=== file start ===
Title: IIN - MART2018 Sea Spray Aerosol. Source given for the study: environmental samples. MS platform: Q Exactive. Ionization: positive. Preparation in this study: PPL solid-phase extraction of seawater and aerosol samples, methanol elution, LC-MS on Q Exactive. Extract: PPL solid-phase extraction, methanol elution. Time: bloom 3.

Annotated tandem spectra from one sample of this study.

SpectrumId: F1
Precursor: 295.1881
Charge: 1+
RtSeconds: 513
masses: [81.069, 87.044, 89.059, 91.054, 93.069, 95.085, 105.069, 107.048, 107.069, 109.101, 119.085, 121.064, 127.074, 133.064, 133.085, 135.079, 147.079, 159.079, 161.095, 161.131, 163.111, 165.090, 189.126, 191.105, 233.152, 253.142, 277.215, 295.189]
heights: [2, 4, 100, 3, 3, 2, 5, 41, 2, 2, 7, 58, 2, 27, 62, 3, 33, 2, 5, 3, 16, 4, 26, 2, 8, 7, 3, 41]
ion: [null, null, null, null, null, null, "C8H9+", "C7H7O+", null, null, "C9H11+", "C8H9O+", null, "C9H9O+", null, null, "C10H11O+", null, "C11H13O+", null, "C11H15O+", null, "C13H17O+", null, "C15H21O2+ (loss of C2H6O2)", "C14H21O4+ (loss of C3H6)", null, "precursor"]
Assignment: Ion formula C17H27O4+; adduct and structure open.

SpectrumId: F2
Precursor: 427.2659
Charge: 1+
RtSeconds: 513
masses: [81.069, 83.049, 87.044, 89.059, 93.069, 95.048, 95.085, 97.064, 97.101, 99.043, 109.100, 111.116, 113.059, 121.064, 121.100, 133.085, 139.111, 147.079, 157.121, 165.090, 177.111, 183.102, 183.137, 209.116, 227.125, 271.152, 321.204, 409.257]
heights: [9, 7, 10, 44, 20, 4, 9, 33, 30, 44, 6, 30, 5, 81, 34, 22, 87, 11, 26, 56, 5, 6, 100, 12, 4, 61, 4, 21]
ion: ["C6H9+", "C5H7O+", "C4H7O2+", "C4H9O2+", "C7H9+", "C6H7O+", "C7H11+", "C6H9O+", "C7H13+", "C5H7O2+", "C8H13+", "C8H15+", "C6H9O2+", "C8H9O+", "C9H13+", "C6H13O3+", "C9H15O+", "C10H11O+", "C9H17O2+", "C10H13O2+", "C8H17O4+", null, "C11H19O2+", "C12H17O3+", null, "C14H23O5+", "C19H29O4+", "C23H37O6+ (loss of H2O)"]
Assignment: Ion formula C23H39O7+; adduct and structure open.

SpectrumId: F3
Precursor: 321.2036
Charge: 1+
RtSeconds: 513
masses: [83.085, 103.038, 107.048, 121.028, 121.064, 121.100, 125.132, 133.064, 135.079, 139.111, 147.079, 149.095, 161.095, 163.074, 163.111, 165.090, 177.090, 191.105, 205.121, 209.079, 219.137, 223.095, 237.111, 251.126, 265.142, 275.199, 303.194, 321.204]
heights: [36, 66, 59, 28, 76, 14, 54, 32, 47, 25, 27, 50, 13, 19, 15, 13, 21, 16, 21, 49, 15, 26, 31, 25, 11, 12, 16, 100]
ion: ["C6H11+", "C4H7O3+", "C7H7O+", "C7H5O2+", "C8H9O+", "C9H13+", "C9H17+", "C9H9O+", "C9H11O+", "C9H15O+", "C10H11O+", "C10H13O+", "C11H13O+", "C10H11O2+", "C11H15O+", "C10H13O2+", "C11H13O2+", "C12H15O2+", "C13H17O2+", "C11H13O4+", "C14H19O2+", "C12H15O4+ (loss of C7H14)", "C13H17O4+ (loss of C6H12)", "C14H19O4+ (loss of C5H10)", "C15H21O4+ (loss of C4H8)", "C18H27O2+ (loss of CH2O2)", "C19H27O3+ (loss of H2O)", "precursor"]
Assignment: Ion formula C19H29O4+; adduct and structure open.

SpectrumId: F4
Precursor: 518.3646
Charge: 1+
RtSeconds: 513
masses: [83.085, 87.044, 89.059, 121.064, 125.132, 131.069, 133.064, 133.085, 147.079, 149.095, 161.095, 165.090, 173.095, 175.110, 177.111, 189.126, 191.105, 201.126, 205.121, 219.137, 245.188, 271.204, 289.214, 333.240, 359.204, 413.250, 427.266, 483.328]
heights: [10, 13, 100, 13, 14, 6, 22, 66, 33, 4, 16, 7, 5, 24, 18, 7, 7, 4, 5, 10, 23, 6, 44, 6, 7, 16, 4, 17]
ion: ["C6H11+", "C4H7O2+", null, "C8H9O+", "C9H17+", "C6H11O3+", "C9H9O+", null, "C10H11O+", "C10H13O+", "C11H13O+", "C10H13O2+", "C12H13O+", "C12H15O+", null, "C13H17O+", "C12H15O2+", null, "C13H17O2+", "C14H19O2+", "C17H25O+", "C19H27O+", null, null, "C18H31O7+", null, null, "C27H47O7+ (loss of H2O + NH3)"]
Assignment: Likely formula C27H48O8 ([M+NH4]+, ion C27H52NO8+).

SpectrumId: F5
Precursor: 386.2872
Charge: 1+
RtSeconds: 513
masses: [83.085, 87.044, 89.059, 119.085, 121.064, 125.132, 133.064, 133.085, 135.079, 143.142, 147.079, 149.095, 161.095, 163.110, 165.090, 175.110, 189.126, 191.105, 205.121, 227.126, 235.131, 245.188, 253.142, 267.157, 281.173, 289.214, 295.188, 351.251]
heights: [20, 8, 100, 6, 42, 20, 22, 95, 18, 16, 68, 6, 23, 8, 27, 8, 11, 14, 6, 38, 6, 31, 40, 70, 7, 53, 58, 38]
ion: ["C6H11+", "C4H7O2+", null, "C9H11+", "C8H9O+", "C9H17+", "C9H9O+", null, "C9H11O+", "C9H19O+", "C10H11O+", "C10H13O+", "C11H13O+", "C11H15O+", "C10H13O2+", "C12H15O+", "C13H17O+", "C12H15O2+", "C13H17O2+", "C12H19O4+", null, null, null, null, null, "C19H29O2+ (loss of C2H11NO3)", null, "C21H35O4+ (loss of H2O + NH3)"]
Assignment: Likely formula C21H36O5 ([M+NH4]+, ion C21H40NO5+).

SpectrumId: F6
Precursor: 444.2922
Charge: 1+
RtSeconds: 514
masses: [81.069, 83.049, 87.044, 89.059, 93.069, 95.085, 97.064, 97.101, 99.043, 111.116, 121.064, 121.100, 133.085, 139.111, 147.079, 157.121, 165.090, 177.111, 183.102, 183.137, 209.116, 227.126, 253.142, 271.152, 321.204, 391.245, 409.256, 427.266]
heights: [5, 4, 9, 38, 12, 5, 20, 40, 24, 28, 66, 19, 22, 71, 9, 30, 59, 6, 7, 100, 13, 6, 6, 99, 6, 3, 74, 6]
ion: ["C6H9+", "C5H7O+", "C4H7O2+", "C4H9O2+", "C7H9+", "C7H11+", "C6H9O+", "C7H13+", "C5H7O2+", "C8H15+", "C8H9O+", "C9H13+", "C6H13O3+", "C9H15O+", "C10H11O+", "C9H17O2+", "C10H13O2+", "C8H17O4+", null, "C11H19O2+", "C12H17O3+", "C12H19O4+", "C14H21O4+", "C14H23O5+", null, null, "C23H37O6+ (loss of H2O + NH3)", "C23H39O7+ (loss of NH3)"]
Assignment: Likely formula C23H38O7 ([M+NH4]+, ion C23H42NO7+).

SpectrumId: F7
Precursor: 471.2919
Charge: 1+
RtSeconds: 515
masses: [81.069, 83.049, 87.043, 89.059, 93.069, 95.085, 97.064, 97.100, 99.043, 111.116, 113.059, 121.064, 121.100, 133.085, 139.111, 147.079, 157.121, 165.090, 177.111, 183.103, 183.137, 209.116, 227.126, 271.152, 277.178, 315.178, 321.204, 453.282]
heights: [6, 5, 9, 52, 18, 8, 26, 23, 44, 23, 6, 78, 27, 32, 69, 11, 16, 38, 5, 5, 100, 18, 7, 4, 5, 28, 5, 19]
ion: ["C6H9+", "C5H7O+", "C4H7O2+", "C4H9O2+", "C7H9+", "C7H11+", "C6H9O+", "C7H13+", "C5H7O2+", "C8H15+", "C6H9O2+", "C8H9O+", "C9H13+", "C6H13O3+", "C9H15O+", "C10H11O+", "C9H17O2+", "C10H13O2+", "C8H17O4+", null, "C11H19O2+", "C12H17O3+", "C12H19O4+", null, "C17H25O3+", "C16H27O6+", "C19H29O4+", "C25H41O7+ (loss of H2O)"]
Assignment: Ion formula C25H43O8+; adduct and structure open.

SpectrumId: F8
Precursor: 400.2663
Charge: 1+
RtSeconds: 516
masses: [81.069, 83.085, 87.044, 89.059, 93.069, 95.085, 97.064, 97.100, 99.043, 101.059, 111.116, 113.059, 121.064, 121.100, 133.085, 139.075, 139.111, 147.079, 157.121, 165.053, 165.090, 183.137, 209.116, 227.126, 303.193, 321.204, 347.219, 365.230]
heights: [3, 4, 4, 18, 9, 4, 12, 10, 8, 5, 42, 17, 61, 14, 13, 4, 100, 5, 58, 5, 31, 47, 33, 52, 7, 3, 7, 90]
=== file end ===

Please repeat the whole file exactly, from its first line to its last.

Title: IIN - MART2018 Sea Spray Aerosol. Source given for the study: environmental samples. MS platform: Q Exactive. Ionization: positive. Preparation in this study: PPL solid-phase extraction of seawater and aerosol samples, methanol elution, LC-MS on Q Exactive. Extract: PPL solid-phase extraction, methanol elution. Time: bloom 3.

Annotated tandem spectra from one sample of this study.

SpectrumId: F1
Precursor: 295.1881
Charge: 1+
RtSeconds: 513
masses: [81.069, 87.044, 89.059, 91.054, 93.069, 95.085, 105.069, 107.048, 107.069, 109.101, 119.085, 121.064, 127.074, 133.064, 133.085, 135.079, 147.079, 159.079, 161.095, 161.131, 163.111, 165.090, 189.126, 191.105, 233.152, 253.142, 277.215, 295.189]
heights: [2, 4, 100, 3, 3, 2, 5, 41, 2, 2, 7, 58, 2, 27, 62, 3, 33, 2, 5, 3, 16, 4, 26, 2, 8, 7, 3, 41]
ion: [null, null, null, null, null, null, "C8H9+", "C7H7O+", null, null, "C9H11+", "C8H9O+", null, "C9H9O+", null, null, "C10H11O+", null, "C11H13O+", null, "C11H15O+", null, "C13H17O+", null, "C15H21O2+ (loss of C2H6O2)", "C14H21O4+ (loss of C3H6)", null, "precursor"]
Assignment: Ion formula C17H27O4+; adduct and structure open.

SpectrumId: F2
Precursor: 427.2659
Charge: 1+
RtSeconds: 513
masses: [81.069, 83.049, 87.044, 89.059, 93.069, 95.048, 95.085, 97.064, 97.101, 99.043, 109.100, 111.116, 113.059, 121.064, 121.100, 133.085, 139.111, 147.079, 157.121, 165.090, 177.111, 183.102, 183.137, 209.116, 227.125, 271.152, 321.204, 409.257]
heights: [9, 7, 10, 44, 20, 4, 9, 33, 30, 44, 6, 30, 5, 81, 34, 22, 87, 11, 26, 56, 5, 6, 100, 12, 4, 61, 4, 21]
ion: ["C6H9+", "C5H7O+", "C4H7O2+", "C4H9O2+", "C7H9+", "C6H7O+", "C7H11+", "C6H9O+", "C7H13+", "C5H7O2+", "C8H13+", "C8H15+", "C6H9O2+", "C8H9O+", "C9H13+", "C6H13O3+", "C9H15O+", "C10H11O+", "C9H17O2+", "C10H13O2+", "C8H17O4+", null, "C11H19O2+", "C12H17O3+", null, "C14H23O5+", "C19H29O4+", "C23H37O6+ (loss of H2O)"]
Assignment: Ion formula C23H39O7+; adduct and structure open.

SpectrumId: F3
Precursor: 321.2036
Charge: 1+
RtSeconds: 513
masses: [83.085, 103.038, 107.048, 121.028, 121.064, 121.100, 125.132, 133.064, 135.079, 139.111, 147.079, 149.095, 161.095, 163.074, 163.111, 165.090, 177.090, 191.105, 205.121, 209.079, 219.137, 223.095, 237.111, 251.126, 265.142, 275.199, 303.194, 321.204]
heights: [36, 66, 59, 28, 76, 14, 54, 32, 47, 25, 27, 50, 13, 19, 15, 13, 21, 16, 21, 49, 15, 26, 31, 25, 11, 12, 16, 100]
ion: ["C6H11+", "C4H7O3+", "C7H7O+", "C7H5O2+", "C8H9O+", "C9H13+", "C9H17+", "C9H9O+", "C9H11O+", "C9H15O+", "C10H11O+", "C10H13O+", "C11H13O+", "C10H11O2+", "C11H15O+", "C10H13O2+", "C11H13O2+", "C12H15O2+", "C13H17O2+", "C11H13O4+", "C14H19O2+", "C12H15O4+ (loss of C7H14)", "C13H17O4+ (loss of C6H12)", "C14H19O4+ (loss of C5H10)", "C15H21O4+ (loss of C4H8)", "C18H27O2+ (loss of CH2O2)", "C19H27O3+ (loss of H2O)", "precursor"]
Assignment: Ion formula C19H29O4+; adduct and structure open.

SpectrumId: F4
Precursor: 518.3646
Charge: 1+
RtSeconds: 513
masses: [83.085, 87.044, 89.059, 121.064, 125.132, 131.069, 133.064, 133.085, 147.079, 149.095, 161.095, 165.090, 173.095, 175.110, 177.111, 189.126, 191.105, 201.126, 205.121, 219.137, 245.188, 271.204, 289.214, 333.240, 359.204, 413.250, 427.266, 483.328]
heights: [10, 13, 100, 13, 14, 6, 22, 66, 33, 4, 16, 7, 5, 24, 18, 7, 7, 4, 5, 10, 23, 6, 44, 6, 7, 16, 4, 17]
ion: ["C6H11+", "C4H7O2+", null, "C8H9O+", "C9H17+", "C6H11O3+", "C9H9O+", null, "C10H11O+", "C10H13O+", "C11H13O+", "C10H13O2+", "C12H13O+", "C12H15O+", null, "C13H17O+", "C12H15O2+", null, "C13H17O2+", "C14H19O2+", "C17H25O+", "C19H27O+", null, null, "C18H31O7+", null, null, "C27H47O7+ (loss of H2O + NH3)"]
Assignment: Likely formula C27H48O8 ([M+NH4]+, ion C27H52NO8+).

SpectrumId: F5
Precursor: 386.2872
Charge: 1+
RtSeconds: 513
masses: [83.085, 87.044, 89.059, 119.085, 121.064, 125.132, 133.064, 133.085, 135.079, 143.142, 147.079, 149.095, 161.095, 163.110, 165.090, 175.110, 189.126, 191.105, 205.121, 227.126, 235.131, 245.188, 253.142, 267.157, 281.173, 289.214, 295.188, 351.251]
heights: [20, 8, 100, 6, 42, 20, 22, 95, 18, 16, 68, 6, 23, 8, 27, 8, 11, 14, 6, 38, 6, 31, 40, 70, 7, 53, 58, 38]
ion: ["C6H11+", "C4H7O2+", null, "C9H11+", "C8H9O+", "C9H17+", "C9H9O+", null, "C9H11O+", "C9H19O+", "C10H11O+", "C10H13O+", "C11H13O+", "C11H15O+", "C10H13O2+", "C12H15O+", "C13H17O+", "C12H15O2+", "C13H17O2+", "C12H19O4+", null, null, null, null, null, "C19H29O2+ (loss of C2H11NO3)", null, "C21H35O4+ (loss of H2O + NH3)"]
Assignment: Likely formula C21H36O5 ([M+NH4]+, ion C21H40NO5+).

SpectrumId: F6
Precursor: 444.2922
Charge: 1+
RtSeconds: 514
masses: [81.069, 83.049, 87.044, 89.059, 93.069, 95.085, 97.064, 97.101, 99.043, 111.116, 121.064, 121.100, 133.085, 139.111, 147.079, 157.121, 165.090, 177.111, 183.102, 183.137, 209.116, 227.126, 253.142, 271.152, 321.204, 391.245, 409.256, 427.266]
heights: [5, 4, 9, 38, 12, 5, 20, 40, 24, 28, 66, 19, 22, 71, 9, 30, 59, 6, 7, 100, 13, 6, 6, 99, 6, 3, 74, 6]
ion: ["C6H9+", "C5H7O+", "C4H7O2+", "C4H9O2+", "C7H9+", "C7H11+", "C6H9O+", "C7H13+", "C5H7O2+", "C8H15+", "C8H9O+", "C9H13+", "C6H13O3+", "C9H15O+", "C10H11O+", "C9H17O2+", "C10H13O2+", "C8H17O4+", null, "C11H19O2+", "C12H17O3+", "C12H19O4+", "C14H21O4+", "C14H23O5+", null, null, "C23H37O6+ (loss of H2O + NH3)", "C23H39O7+ (loss of NH3)"]
Assignment: Likely formula C23H38O7 ([M+NH4]+, ion C23H42NO7+).

SpectrumId: F7
Precursor: 471.2919
Charge: 1+
RtSeconds: 515
masses: [81.069, 83.049, 87.043, 89.059, 93.069, 95.085, 97.064, 97.100, 99.043, 111.116, 113.059, 121.064, 121.100, 133.085, 139.111, 147.079, 157.121, 165.090, 177.111, 183.103, 183.137, 209.116, 227.126, 271.152, 277.178, 315.178, 321.204, 453.282]
heights: [6, 5, 9, 52, 18, 8, 26, 23, 44, 23, 6, 78, 27, 32, 69, 11, 16, 38, 5, 5, 100, 18, 7, 4, 5, 28, 5, 19]
ion: ["C6H9+", "C5H7O+", "C4H7O2+", "C4H9O2+", "C7H9+", "C7H11+", "C6H9O+", "C7H13+", "C5H7O2+", "C8H15+", "C6H9O2+", "C8H9O+", "C9H13+", "C6H13O3+", "C9H15O+", "C10H11O+", "C9H17O2+", "C10H13O2+", "C8H17O4+", null, "C11H19O2+", "C12H17O3+", "C12H19O4+", null, "C17H25O3+", "C16H27O6+", "C19H29O4+", "C25H41O7+ (loss of H2O)"]
Assignment: Ion formula C25H43O8+; adduct and structure open.

SpectrumId: F8
Precursor: 400.2663
Charge: 1+
RtSeconds: 516
masses: [81.069, 83.085, 87.044, 89.059, 93.069, 95.085, 97.064, 97.100, 99.043, 101.059, 111.116, 113.059, 121.064, 121.100, 133.085, 139.075, 139.111, 147.079, 157.121, 165.053, 165.090, 183.137, 209.116, 227.126, 303.193, 321.204, 347.219, 365.230]
heights: [3, 4, 4, 18, 9, 4, 12, 10, 8, 5, 42, 17, 61, 14, 13, 4, 100, 5, 58, 5, 31, 47, 33, 52, 7, 3, 7, 90]